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Beat the heat of Tokyo with a trip to the Nippara Limestone Caves

By ALLEN ONSTOTT | STARS AND STRIPES Published: June 7, 2018

Far from the hustle and bustle of downtown Tokyo lie the Nippara Limestone Caves — featuring one of the largest caves in the Kanto region, formed millions of years ago, which now draws visitors seeking a cool escape from the city.

Located in the mountainous Okutama region of western Tokyo, the Nippara Limestone Caves are reachable in 90 minutes by car from Yokota Air Base or 2 ½ hours via public transportation from Tokyo’s Shinjuku Station.

The caves remain at around 52 degrees Fahrenheit (11 degrees Celsius) — making these natural wonders a perfect respite from the hot, humid Tokyo summers.

The drive to the caves is its own adventure, taking travelers along mountain roads that wind through several small towns surrounded by lush greenery. A portion of the journey includes a drive through Chichibu-Tama-Kai National Park, which covers nearly 480 square miles and contains numerous hiking trails, as well as several shrines.

Avid hikers might want to consider making a pit stop in the park to walk a portion of the Kanto Fureai no Michi Trail — a long-distance nature trail that passes through seven prefectures in the Kanto region. The trail features landscape dominated by towering white rocks and stunning views of pine trees, lakes and several rapids.

A word of warning: Do not wait to visit an ATM after passing through the small town of Okutama, as the town’s post office provides the last chance to grab some cash. Reaching the Nippara Limestone Caves requires a 30-minute drive or bus ride past Okutama — and, while several towns lie between Okutama and the caves, none of these villages is equipped with an ATM. Bicycle rentals are also available in Okutama. However, the road to the cave from here is quite steep and narrow, which might be a challenge for less-experienced riders.

When approaching the caves, be sure to cross straight over the nearby bridge where the road dead ends into a parking lot. (Turning left after the bridge leads to a public fishing area.) A staircase next to the parking lot leads down to the caves’ entrance. Although parking is free on weekdays, on weekends and during holiday seasons, there is a 500-yen fee to park for three hours.

A splendid waterfall separates the area where visitors pay for park entry and the actual cave entrance, and a small shop selling food is also nearby. Several hiking trails also begin near the cave, which make for a nice addition to a visit to the area.

Upon entering the caves, visitors are met with a cool breeze and a bit of a tight squeeze, as the initial portion of the cave is quite narrow. However, at the end of the entrance, which extends for about 300 feet, the cavern opens up and offers plenty of headroom in the expanse above.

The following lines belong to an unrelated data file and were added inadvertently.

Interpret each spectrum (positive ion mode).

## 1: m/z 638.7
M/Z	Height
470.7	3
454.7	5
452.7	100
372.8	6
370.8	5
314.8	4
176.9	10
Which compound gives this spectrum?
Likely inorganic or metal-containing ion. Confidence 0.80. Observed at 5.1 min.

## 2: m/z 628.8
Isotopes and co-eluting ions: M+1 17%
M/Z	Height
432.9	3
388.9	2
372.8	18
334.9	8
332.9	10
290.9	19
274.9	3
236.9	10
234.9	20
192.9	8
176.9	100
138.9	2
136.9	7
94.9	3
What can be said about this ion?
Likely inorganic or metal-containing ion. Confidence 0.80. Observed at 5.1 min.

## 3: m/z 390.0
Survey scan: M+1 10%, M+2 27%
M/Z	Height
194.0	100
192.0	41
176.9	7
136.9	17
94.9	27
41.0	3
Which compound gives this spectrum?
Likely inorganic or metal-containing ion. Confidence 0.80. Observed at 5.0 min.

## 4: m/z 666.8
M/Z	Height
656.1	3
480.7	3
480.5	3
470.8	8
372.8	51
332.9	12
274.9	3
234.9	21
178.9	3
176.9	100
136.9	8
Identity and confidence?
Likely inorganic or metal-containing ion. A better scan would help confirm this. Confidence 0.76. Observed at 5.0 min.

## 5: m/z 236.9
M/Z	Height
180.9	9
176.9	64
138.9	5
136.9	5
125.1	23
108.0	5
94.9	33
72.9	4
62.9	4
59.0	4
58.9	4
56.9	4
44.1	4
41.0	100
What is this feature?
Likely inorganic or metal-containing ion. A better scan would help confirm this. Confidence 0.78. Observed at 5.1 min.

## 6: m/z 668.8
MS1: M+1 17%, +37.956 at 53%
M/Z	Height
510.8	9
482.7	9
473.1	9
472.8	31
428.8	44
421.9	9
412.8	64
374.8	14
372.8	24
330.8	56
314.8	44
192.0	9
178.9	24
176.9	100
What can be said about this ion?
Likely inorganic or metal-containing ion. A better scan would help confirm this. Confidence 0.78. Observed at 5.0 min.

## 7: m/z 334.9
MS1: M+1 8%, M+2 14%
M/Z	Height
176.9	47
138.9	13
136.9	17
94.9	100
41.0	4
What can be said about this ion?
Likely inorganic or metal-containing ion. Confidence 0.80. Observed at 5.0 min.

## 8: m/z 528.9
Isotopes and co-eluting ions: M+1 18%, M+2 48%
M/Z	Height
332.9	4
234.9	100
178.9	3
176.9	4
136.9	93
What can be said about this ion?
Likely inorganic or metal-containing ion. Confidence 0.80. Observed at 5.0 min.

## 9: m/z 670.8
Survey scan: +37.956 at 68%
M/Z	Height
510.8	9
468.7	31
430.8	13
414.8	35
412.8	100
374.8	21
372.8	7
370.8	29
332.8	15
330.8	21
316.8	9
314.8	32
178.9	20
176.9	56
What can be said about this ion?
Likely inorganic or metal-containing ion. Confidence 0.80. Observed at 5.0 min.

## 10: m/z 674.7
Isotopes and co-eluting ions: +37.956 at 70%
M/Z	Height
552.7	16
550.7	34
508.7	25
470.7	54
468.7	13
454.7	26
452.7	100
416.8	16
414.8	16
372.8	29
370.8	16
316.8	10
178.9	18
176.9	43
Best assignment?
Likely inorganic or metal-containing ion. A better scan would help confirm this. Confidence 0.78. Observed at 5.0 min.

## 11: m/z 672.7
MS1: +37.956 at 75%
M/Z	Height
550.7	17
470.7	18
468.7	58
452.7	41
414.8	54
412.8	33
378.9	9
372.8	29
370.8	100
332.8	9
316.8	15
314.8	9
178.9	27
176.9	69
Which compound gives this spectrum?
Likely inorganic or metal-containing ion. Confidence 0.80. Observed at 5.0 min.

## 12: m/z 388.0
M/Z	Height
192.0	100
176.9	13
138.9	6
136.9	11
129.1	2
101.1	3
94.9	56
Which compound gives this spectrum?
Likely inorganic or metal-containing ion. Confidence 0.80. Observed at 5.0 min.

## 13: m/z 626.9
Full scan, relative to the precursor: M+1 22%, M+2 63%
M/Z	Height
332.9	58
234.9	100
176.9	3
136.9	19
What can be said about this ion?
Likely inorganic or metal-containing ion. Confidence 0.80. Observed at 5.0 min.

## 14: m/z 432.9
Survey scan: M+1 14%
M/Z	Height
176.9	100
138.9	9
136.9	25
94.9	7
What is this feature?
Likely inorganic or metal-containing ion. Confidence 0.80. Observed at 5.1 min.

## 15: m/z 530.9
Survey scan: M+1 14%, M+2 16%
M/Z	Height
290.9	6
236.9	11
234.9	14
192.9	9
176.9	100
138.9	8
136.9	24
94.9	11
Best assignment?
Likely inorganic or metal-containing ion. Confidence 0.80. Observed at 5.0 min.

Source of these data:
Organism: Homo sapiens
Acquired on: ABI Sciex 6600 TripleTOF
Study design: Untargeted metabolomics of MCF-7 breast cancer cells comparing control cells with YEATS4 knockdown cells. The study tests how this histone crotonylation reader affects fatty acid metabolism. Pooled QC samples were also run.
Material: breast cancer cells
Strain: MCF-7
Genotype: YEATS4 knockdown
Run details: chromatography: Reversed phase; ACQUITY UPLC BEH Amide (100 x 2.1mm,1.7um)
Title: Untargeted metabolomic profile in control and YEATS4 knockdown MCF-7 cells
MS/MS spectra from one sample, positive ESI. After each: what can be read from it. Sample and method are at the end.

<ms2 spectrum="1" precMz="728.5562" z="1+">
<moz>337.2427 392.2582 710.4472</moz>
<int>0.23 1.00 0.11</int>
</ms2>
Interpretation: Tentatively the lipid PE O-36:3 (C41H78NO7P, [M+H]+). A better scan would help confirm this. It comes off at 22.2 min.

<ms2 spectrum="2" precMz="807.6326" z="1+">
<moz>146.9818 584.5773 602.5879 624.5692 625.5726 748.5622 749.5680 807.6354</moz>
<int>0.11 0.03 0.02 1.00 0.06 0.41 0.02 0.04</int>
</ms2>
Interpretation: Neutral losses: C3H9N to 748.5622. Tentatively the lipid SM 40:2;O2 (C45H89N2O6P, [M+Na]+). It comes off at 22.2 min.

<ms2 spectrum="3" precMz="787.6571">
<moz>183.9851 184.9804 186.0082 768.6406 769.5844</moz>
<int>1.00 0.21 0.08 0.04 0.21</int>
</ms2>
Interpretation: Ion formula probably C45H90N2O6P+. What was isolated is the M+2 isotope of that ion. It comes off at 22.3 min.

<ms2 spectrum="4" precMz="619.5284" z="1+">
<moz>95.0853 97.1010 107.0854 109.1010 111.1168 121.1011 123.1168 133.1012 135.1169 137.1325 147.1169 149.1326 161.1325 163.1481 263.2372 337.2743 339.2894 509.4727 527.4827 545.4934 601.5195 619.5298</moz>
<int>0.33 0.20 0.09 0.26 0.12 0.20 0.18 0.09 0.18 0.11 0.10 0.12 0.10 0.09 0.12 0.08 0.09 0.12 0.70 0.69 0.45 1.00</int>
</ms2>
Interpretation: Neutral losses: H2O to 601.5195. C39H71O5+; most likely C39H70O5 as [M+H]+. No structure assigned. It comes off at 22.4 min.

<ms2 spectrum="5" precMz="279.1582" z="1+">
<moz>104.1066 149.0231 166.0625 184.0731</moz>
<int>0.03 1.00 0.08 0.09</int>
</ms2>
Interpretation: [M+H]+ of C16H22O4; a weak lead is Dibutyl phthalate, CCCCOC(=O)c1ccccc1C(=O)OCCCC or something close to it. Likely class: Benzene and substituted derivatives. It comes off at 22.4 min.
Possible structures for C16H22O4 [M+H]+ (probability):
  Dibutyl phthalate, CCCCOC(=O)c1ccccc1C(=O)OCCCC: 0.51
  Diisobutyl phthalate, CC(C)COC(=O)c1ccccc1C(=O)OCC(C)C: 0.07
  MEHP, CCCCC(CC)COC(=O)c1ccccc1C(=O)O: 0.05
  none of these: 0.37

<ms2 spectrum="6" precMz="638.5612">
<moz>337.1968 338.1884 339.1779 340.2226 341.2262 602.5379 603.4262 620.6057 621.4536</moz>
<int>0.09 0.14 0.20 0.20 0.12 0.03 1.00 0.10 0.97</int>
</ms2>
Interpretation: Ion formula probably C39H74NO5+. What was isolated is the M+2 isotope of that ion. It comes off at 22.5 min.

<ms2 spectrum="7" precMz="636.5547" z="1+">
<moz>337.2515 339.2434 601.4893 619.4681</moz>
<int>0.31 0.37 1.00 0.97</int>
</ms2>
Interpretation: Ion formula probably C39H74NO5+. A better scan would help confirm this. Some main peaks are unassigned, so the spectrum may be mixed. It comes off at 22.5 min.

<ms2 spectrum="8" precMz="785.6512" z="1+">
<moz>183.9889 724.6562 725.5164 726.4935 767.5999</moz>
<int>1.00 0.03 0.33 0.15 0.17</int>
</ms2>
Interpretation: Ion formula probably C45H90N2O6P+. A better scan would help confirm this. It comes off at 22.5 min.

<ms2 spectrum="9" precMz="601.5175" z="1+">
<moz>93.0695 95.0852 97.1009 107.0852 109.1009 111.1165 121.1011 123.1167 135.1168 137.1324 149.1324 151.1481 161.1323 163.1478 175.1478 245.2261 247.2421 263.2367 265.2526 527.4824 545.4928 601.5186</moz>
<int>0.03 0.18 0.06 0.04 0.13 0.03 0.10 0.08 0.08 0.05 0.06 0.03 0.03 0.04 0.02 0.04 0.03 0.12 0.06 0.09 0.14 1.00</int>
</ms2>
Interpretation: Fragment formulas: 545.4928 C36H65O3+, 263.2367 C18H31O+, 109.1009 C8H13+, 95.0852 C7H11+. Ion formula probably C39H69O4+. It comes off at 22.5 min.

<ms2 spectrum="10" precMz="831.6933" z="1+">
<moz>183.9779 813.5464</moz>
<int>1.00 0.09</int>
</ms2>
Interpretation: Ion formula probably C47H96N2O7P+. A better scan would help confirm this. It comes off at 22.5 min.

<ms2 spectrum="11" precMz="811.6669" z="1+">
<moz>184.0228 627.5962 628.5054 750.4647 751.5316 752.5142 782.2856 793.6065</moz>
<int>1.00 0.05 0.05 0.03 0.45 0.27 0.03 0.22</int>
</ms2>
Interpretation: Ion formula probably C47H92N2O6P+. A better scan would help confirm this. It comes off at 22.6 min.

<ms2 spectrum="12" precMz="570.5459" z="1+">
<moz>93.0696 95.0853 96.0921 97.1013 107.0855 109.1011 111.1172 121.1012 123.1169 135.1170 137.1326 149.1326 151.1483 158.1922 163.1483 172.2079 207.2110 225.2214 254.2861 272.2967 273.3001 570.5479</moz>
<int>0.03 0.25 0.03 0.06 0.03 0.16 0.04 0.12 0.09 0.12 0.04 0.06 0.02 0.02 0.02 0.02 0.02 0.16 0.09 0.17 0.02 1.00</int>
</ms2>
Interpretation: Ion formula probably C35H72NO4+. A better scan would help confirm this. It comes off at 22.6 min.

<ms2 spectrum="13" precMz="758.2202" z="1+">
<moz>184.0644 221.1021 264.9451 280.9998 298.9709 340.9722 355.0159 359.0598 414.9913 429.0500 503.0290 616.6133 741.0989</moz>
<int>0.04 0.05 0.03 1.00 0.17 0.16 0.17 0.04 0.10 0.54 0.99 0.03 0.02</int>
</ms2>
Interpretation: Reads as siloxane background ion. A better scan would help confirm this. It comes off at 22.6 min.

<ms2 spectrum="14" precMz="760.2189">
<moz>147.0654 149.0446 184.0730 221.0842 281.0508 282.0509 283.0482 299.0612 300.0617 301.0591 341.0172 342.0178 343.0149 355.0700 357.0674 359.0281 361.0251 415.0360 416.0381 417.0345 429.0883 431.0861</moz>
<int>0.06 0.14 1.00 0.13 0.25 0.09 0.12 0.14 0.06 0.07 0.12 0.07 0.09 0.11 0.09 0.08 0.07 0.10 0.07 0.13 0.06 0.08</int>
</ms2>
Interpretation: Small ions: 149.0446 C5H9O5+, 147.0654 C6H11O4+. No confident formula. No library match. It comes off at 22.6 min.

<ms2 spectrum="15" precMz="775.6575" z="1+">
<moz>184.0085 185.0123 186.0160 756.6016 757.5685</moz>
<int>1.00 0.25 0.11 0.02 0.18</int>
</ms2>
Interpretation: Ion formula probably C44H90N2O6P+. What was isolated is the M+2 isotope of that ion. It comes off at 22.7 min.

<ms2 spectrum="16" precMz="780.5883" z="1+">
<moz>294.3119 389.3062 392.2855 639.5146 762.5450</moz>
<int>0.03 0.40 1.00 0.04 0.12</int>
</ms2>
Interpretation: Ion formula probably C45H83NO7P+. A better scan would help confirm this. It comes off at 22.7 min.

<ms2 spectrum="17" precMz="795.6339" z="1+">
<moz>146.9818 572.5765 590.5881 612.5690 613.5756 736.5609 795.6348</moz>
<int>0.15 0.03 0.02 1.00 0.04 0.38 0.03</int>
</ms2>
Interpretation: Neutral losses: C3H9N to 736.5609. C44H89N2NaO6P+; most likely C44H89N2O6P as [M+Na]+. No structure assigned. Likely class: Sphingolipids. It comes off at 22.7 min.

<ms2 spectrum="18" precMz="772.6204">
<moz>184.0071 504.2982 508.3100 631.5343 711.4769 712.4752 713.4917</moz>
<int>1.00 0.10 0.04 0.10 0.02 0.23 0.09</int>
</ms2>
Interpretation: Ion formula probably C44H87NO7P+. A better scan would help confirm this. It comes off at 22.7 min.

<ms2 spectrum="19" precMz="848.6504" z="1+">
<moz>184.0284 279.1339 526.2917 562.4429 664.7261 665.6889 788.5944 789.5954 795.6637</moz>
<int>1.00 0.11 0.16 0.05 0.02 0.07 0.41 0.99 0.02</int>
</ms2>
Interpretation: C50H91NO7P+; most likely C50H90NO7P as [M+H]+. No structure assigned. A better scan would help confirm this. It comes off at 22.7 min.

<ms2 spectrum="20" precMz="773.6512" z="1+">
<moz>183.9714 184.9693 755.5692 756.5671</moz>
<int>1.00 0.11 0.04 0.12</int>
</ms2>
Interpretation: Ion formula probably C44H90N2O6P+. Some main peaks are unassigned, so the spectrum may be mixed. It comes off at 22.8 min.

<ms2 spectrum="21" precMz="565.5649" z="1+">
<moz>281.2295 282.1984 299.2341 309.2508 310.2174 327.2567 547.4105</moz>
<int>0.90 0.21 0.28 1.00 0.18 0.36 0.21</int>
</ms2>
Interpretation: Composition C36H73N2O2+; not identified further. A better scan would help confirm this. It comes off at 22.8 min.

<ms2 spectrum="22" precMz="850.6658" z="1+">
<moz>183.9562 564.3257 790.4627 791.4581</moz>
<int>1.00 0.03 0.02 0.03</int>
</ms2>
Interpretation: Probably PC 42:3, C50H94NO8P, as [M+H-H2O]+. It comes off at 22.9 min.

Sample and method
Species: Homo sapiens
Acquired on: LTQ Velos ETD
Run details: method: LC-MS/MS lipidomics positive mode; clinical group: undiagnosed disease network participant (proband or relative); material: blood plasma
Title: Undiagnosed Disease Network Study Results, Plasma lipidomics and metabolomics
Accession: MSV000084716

Here, visitors can choose whether to venture left or right into the cave’s various caverns. A map is available for the path on the right, but it’s in Japanese only. Fortunately, the paths all lead back to the cavern opening, making it highly unlikely you’ll get lost while exploring. After walking a half-mile into the cave, visitors will reach the largest limestone rock formation, which is illuminated by colorful lights. The central steps cut into the rock lead to a white Bodhisattva statue.

The cave has a long history dating back to the Kamakura era as a sacred ground for Shugendo, a religious practice of mountain worship in Japan drawn from both Buddhist and Shinto concepts.

During your trek, watch your step climbing the steel ladders located throughout the caves. Though reminiscent of the vast engineering spaces of an aircraft carrier, one slip on the steps will certainly lead to a nasty fall.

Although the cave is scarce on delicate and intricate formations, taking a few breaks to enjoy the breathtaking view of the ancient stalactites and stalagmites is an enjoyable experience. When the cave is quiet, the chamber echoes of dripping water from the condensation falling from the rocks overhead.

The caves extend about 2,625 feet into the mountain and take about 30 minutes to walk through. It’s certainly not the most amazing cave in the world — but it’s an interesting attraction, and a great way to enjoy a bit of nature without venturing too far from Tokyo.

onstott.allen@stripes.com

Nippara Limestone Caves

DIRECTIONS: Driving from Yokota Air Base, take Route 411 headed toward Okutama. Once arriving in Okutama, turn onto Route 204, which leads directly to the caves. Via public transportation, take the JR Ome Line to Ome, and transfer to JR Ome Line trains continuing on to Okutama Station. From Okutama Station, take the No. 20 bus (weekdays only) bound directly for the caves and walk about 5 minutes from the bus’ final stop; or take the No. 21 bus (weekends, holidays and during August) to Higashi-Nippara, which requires a 25-minute walk to reach the cave entrance. Both buses cost 460 yen each way and leave once an hour from the bus stops outside Okutama Station.

TIMES: 8 a.m. to 5 p.m. April through November; 8:30 a.m. to 4:30 p.m. December through March

COSTS: Adults, 700 yen (about $6.50); middle school students, 500 yen; elementary school children and younger, 400 yen

FOOD: A small food stand is located near the caves, but it’s probably best to stock up on snacks or visit a restaurant while in Okutama.

INFORMATION: nippara.com

The Nippara Limestone Caves, located about 2.5 hours from Tokyo's Shinjuku Station, extend about 800 meters into the mountain and take about 30 minutes to walk through.
ALLEN ONSTOTT/STARS AND STRIPES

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